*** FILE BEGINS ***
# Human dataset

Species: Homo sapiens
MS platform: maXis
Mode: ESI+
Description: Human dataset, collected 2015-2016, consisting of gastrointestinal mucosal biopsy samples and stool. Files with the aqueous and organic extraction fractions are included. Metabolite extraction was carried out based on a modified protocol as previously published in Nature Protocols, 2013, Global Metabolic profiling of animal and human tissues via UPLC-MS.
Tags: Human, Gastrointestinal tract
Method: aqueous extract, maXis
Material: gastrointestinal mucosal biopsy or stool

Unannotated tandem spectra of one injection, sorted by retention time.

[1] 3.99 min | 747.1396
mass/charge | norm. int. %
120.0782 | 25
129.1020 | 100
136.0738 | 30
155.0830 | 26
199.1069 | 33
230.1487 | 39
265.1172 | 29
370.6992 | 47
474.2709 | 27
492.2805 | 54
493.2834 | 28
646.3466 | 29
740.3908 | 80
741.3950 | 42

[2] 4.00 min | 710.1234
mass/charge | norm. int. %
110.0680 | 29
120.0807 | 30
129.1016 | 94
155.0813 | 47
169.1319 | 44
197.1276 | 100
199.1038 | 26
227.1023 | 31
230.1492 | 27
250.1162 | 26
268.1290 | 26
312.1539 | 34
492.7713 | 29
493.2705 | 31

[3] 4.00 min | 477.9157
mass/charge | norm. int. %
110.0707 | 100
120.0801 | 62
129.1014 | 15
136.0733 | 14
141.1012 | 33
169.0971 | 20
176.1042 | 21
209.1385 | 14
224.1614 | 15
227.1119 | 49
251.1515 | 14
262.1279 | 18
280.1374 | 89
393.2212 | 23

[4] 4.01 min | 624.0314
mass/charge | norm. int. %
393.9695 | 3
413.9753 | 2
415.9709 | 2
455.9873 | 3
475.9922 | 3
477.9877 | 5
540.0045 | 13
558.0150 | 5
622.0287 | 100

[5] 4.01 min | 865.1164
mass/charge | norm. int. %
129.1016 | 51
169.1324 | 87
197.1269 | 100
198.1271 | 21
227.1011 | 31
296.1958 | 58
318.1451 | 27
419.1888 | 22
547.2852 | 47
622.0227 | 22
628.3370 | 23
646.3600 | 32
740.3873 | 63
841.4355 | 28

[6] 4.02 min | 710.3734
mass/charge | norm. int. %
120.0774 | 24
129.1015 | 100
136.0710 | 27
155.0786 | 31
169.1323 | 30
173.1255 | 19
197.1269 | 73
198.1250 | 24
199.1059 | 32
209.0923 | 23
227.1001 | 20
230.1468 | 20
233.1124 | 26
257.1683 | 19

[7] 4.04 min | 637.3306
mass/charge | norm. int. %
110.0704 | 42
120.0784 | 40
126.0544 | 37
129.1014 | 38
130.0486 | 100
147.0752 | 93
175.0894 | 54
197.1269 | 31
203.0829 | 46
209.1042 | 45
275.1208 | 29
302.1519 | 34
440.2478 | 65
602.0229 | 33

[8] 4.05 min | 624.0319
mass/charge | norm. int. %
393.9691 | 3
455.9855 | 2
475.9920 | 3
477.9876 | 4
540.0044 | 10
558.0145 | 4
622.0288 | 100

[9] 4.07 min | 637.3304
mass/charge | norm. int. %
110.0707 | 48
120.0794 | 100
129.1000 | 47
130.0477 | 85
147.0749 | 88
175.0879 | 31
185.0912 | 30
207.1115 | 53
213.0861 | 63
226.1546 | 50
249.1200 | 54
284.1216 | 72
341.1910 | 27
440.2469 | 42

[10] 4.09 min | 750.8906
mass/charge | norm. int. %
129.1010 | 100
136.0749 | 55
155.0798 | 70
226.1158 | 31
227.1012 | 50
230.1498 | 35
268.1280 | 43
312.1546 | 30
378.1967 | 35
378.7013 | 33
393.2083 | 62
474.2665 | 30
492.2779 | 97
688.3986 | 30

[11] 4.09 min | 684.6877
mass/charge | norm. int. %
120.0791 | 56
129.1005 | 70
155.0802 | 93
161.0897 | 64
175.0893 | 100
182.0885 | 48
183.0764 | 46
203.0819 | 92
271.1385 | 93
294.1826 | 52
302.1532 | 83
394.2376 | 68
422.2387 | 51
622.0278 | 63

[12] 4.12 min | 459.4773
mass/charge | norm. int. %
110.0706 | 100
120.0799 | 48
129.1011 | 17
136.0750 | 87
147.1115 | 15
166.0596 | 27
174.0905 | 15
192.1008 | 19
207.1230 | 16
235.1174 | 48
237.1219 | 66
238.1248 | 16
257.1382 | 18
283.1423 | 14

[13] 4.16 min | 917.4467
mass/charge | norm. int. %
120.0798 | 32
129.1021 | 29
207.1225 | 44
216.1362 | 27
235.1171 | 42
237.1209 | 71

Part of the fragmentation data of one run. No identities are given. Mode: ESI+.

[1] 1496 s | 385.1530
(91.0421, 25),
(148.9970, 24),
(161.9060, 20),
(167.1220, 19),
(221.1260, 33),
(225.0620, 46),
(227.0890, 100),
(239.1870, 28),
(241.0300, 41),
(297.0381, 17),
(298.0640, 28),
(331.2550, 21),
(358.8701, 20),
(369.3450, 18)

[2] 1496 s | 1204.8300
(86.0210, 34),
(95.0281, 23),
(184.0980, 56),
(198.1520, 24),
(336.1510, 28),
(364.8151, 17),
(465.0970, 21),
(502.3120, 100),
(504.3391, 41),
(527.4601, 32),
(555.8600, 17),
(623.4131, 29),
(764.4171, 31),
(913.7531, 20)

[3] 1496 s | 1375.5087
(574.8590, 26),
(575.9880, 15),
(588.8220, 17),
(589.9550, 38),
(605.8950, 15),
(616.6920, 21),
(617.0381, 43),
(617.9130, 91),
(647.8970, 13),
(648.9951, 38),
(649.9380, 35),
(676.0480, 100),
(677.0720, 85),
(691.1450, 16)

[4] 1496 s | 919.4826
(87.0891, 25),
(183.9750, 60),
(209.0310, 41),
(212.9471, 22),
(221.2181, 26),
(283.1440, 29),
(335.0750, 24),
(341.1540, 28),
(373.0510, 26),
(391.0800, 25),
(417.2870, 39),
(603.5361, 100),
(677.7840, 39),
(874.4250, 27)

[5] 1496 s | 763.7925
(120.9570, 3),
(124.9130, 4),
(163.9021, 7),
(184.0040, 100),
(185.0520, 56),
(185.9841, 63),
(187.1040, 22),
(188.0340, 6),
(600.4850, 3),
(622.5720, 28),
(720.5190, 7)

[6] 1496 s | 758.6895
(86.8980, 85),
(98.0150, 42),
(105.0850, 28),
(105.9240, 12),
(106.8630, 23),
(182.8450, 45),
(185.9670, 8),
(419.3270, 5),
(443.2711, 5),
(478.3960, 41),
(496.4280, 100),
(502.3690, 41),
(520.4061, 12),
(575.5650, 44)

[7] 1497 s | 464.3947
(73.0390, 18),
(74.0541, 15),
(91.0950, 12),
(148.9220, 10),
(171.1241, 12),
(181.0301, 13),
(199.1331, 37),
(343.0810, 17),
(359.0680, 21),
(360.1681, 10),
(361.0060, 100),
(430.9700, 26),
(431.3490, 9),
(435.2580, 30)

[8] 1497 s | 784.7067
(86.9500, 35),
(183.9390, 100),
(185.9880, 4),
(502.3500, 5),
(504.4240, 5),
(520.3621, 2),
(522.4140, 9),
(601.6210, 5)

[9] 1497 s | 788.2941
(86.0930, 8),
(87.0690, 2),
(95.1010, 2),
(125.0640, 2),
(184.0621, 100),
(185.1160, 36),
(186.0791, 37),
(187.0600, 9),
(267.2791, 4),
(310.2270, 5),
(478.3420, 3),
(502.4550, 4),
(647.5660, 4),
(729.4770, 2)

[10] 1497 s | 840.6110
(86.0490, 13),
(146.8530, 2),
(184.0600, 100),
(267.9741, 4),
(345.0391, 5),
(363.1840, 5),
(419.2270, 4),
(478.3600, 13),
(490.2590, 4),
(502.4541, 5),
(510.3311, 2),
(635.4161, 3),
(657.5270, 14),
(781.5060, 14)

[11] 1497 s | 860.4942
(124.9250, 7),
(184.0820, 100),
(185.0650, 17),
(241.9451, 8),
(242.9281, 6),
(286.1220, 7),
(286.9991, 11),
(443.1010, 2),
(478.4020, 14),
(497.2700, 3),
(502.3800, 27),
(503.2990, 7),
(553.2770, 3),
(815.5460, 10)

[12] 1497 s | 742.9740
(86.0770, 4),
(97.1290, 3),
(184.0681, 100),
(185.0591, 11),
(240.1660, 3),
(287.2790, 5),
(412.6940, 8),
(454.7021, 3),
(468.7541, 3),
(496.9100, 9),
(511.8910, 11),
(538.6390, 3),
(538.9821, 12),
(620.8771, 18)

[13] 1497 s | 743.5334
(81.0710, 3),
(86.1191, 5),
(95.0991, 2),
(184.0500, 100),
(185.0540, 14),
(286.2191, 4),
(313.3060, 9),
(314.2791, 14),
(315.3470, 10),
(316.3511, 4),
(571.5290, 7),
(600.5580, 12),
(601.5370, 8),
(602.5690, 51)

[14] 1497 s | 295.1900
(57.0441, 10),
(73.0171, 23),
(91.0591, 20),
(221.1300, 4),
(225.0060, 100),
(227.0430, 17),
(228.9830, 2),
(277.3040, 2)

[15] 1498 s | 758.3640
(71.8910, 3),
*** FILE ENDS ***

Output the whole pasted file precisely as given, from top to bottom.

# Human dataset

Species: Homo sapiens
MS platform: maXis
Mode: ESI+
Description: Human dataset, collected 2015-2016, consisting of gastrointestinal mucosal biopsy samples and stool. Files with the aqueous and organic extraction fractions are included. Metabolite extraction was carried out based on a modified protocol as previously published in Nature Protocols, 2013, Global Metabolic profiling of animal and human tissues via UPLC-MS.
Tags: Human, Gastrointestinal tract
Method: aqueous extract, maXis
Material: gastrointestinal mucosal biopsy or stool

Unannotated tandem spectra of one injection, sorted by retention time.

[1] 3.99 min | 747.1396
mass/charge | norm. int. %
120.0782 | 25
129.1020 | 100
136.0738 | 30
155.0830 | 26
199.1069 | 33
230.1487 | 39
265.1172 | 29
370.6992 | 47
474.2709 | 27
492.2805 | 54
493.2834 | 28
646.3466 | 29
740.3908 | 80
741.3950 | 42

[2] 4.00 min | 710.1234
mass/charge | norm. int. %
110.0680 | 29
120.0807 | 30
129.1016 | 94
155.0813 | 47
169.1319 | 44
197.1276 | 100
199.1038 | 26
227.1023 | 31
230.1492 | 27
250.1162 | 26
268.1290 | 26
312.1539 | 34
492.7713 | 29
493.2705 | 31

[3] 4.00 min | 477.9157
mass/charge | norm. int. %
110.0707 | 100
120.0801 | 62
129.1014 | 15
136.0733 | 14
141.1012 | 33
169.0971 | 20
176.1042 | 21
209.1385 | 14
224.1614 | 15
227.1119 | 49
251.1515 | 14
262.1279 | 18
280.1374 | 89
393.2212 | 23

[4] 4.01 min | 624.0314
mass/charge | norm. int. %
393.9695 | 3
413.9753 | 2
415.9709 | 2
455.9873 | 3
475.9922 | 3
477.9877 | 5
540.0045 | 13
558.0150 | 5
622.0287 | 100

[5] 4.01 min | 865.1164
mass/charge | norm. int. %
129.1016 | 51
169.1324 | 87
197.1269 | 100
198.1271 | 21
227.1011 | 31
296.1958 | 58
318.1451 | 27
419.1888 | 22
547.2852 | 47
622.0227 | 22
628.3370 | 23
646.3600 | 32
740.3873 | 63
841.4355 | 28

[6] 4.02 min | 710.3734
mass/charge | norm. int. %
120.0774 | 24
129.1015 | 100
136.0710 | 27
155.0786 | 31
169.1323 | 30
173.1255 | 19
197.1269 | 73
198.1250 | 24
199.1059 | 32
209.0923 | 23
227.1001 | 20
230.1468 | 20
233.1124 | 26
257.1683 | 19

[7] 4.04 min | 637.3306
mass/charge | norm. int. %
110.0704 | 42
120.0784 | 40
126.0544 | 37
129.1014 | 38
130.0486 | 100
147.0752 | 93
175.0894 | 54
197.1269 | 31
203.0829 | 46
209.1042 | 45
275.1208 | 29
302.1519 | 34
440.2478 | 65
602.0229 | 33

[8] 4.05 min | 624.0319
mass/charge | norm. int. %
393.9691 | 3
455.9855 | 2
475.9920 | 3
477.9876 | 4
540.0044 | 10
558.0145 | 4
622.0288 | 100

[9] 4.07 min | 637.3304
mass/charge | norm. int. %
110.0707 | 48
120.0794 | 100
129.1000 | 47
130.0477 | 85
147.0749 | 88
175.0879 | 31
185.0912 | 30
207.1115 | 53
213.0861 | 63
226.1546 | 50
249.1200 | 54
284.1216 | 72
341.1910 | 27
440.2469 | 42

[10] 4.09 min | 750.8906
mass/charge | norm. int. %
129.1010 | 100
136.0749 | 55
155.0798 | 70
226.1158 | 31
227.1012 | 50
230.1498 | 35
268.1280 | 43
312.1546 | 30
378.1967 | 35
378.7013 | 33
393.2083 | 62
474.2665 | 30
492.2779 | 97
688.3986 | 30

[11] 4.09 min | 684.6877
mass/charge | norm. int. %
120.0791 | 56
129.1005 | 70
155.0802 | 93
161.0897 | 64
175.0893 | 100
182.0885 | 48
183.0764 | 46
203.0819 | 92
271.1385 | 93
294.1826 | 52
302.1532 | 83
394.2376 | 68
422.2387 | 51
622.0278 | 63

[12] 4.12 min | 459.4773
mass/charge | norm. int. %
110.0706 | 100
120.0799 | 48
129.1011 | 17
136.0750 | 87
147.1115 | 15
166.0596 | 27
174.0905 | 15
192.1008 | 19
207.1230 | 16
235.1174 | 48
237.1219 | 66
238.1248 | 16
257.1382 | 18
283.1423 | 14

[13] 4.16 min | 917.4467
mass/charge | norm. int. %
120.0798 | 32
129.1021 | 29
207.1225 | 44
216.1362 | 27
235.1171 | 42
237.1209 | 71

Part of the fragmentation data of one run. No identities are given. Mode: ESI+.

[1] 1496 s | 385.1530
(91.0421, 25),
(148.9970, 24),
(161.9060, 20),
(167.1220, 19),
(221.1260, 33),
(225.0620, 46),
(227.0890, 100),
(239.1870, 28),
(241.0300, 41),
(297.0381, 17),
(298.0640, 28),
(331.2550, 21),
(358.8701, 20),
(369.3450, 18)

[2] 1496 s | 1204.8300
(86.0210, 34),
(95.0281, 23),
(184.0980, 56),
(198.1520, 24),
(336.1510, 28),
(364.8151, 17),
(465.0970, 21),
(502.3120, 100),
(504.3391, 41),
(527.4601, 32),
(555.8600, 17),
(623.4131, 29),
(764.4171, 31),
(913.7531, 20)

[3] 1496 s | 1375.5087
(574.8590, 26),
(575.9880, 15),
(588.8220, 17),
(589.9550, 38),
(605.8950, 15),
(616.6920, 21),
(617.0381, 43),
(617.9130, 91),
(647.8970, 13),
(648.9951, 38),
(649.9380, 35),
(676.0480, 100),
(677.0720, 85),
(691.1450, 16)

[4] 1496 s | 919.4826
(87.0891, 25),
(183.9750, 60),
(209.0310, 41),
(212.9471, 22),
(221.2181, 26),
(283.1440, 29),
(335.0750, 24),
(341.1540, 28),
(373.0510, 26),
(391.0800, 25),
(417.2870, 39),
(603.5361, 100),
(677.7840, 39),
(874.4250, 27)

[5] 1496 s | 763.7925
(120.9570, 3),
(124.9130, 4),
(163.9021, 7),
(184.0040, 100),
(185.0520, 56),
(185.9841, 63),
(187.1040, 22),
(188.0340, 6),
(600.4850, 3),
(622.5720, 28),
(720.5190, 7)

[6] 1496 s | 758.6895
(86.8980, 85),
(98.0150, 42),
(105.0850, 28),
(105.9240, 12),
(106.8630, 23),
(182.8450, 45),
(185.9670, 8),
(419.3270, 5),
(443.2711, 5),
(478.3960, 41),
(496.4280, 100),
(502.3690, 41),
(520.4061, 12),
(575.5650, 44)

[7] 1497 s | 464.3947
(73.0390, 18),
(74.0541, 15),
(91.0950, 12),
(148.9220, 10),
(171.1241, 12),
(181.0301, 13),
(199.1331, 37),
(343.0810, 17),
(359.0680, 21),
(360.1681, 10),
(361.0060, 100),
(430.9700, 26),
(431.3490, 9),
(435.2580, 30)

[8] 1497 s | 784.7067
(86.9500, 35),
(183.9390, 100),
(185.9880, 4),
(502.3500, 5),
(504.4240, 5),
(520.3621, 2),
(522.4140, 9),
(601.6210, 5)

[9] 1497 s | 788.2941
(86.0930, 8),
(87.0690, 2),
(95.1010, 2),
(125.0640, 2),
(184.0621, 100),
(185.1160, 36),
(186.0791, 37),
(187.0600, 9),
(267.2791, 4),
(310.2270, 5),
(478.3420, 3),
(502.4550, 4),
(647.5660, 4),
(729.4770, 2)

[10] 1497 s | 840.6110
(86.0490, 13),
(146.8530, 2),
(184.0600, 100),
(267.9741, 4),
(345.0391, 5),
(363.1840, 5),
(419.2270, 4),
(478.3600, 13),
(490.2590, 4),
(502.4541, 5),
(510.3311, 2),
(635.4161, 3),
(657.5270, 14),
(781.5060, 14)

[11] 1497 s | 860.4942
(124.9250, 7),
(184.0820, 100),
(185.0650, 17),
(241.9451, 8),
(242.9281, 6),
(286.1220, 7),
(286.9991, 11),
(443.1010, 2),
(478.4020, 14),
(497.2700, 3),
(502.3800, 27),
(503.2990, 7),
(553.2770, 3),
(815.5460, 10)

[12] 1497 s | 742.9740
(86.0770, 4),
(97.1290, 3),
(184.0681, 100),
(185.0591, 11),
(240.1660, 3),
(287.2790, 5),
(412.6940, 8),
(454.7021, 3),
(468.7541, 3),
(496.9100, 9),
(511.8910, 11),
(538.6390, 3),
(538.9821, 12),
(620.8771, 18)

[13] 1497 s | 743.5334
(81.0710, 3),
(86.1191, 5),
(95.0991, 2),
(184.0500, 100),
(185.0540, 14),
(286.2191, 4),
(313.3060, 9),
(314.2791, 14),
(315.3470, 10),
(316.3511, 4),
(571.5290, 7),
(600.5580, 12),
(601.5370, 8),
(602.5690, 51)

[14] 1497 s | 295.1900
(57.0441, 10),
(73.0171, 23),
(91.0591, 20),
(221.1300, 4),
(225.0060, 100),
(227.0430, 17),
(228.9830, 2),
(277.3040, 2)

[15] 1498 s | 758.3640
(71.8910, 3),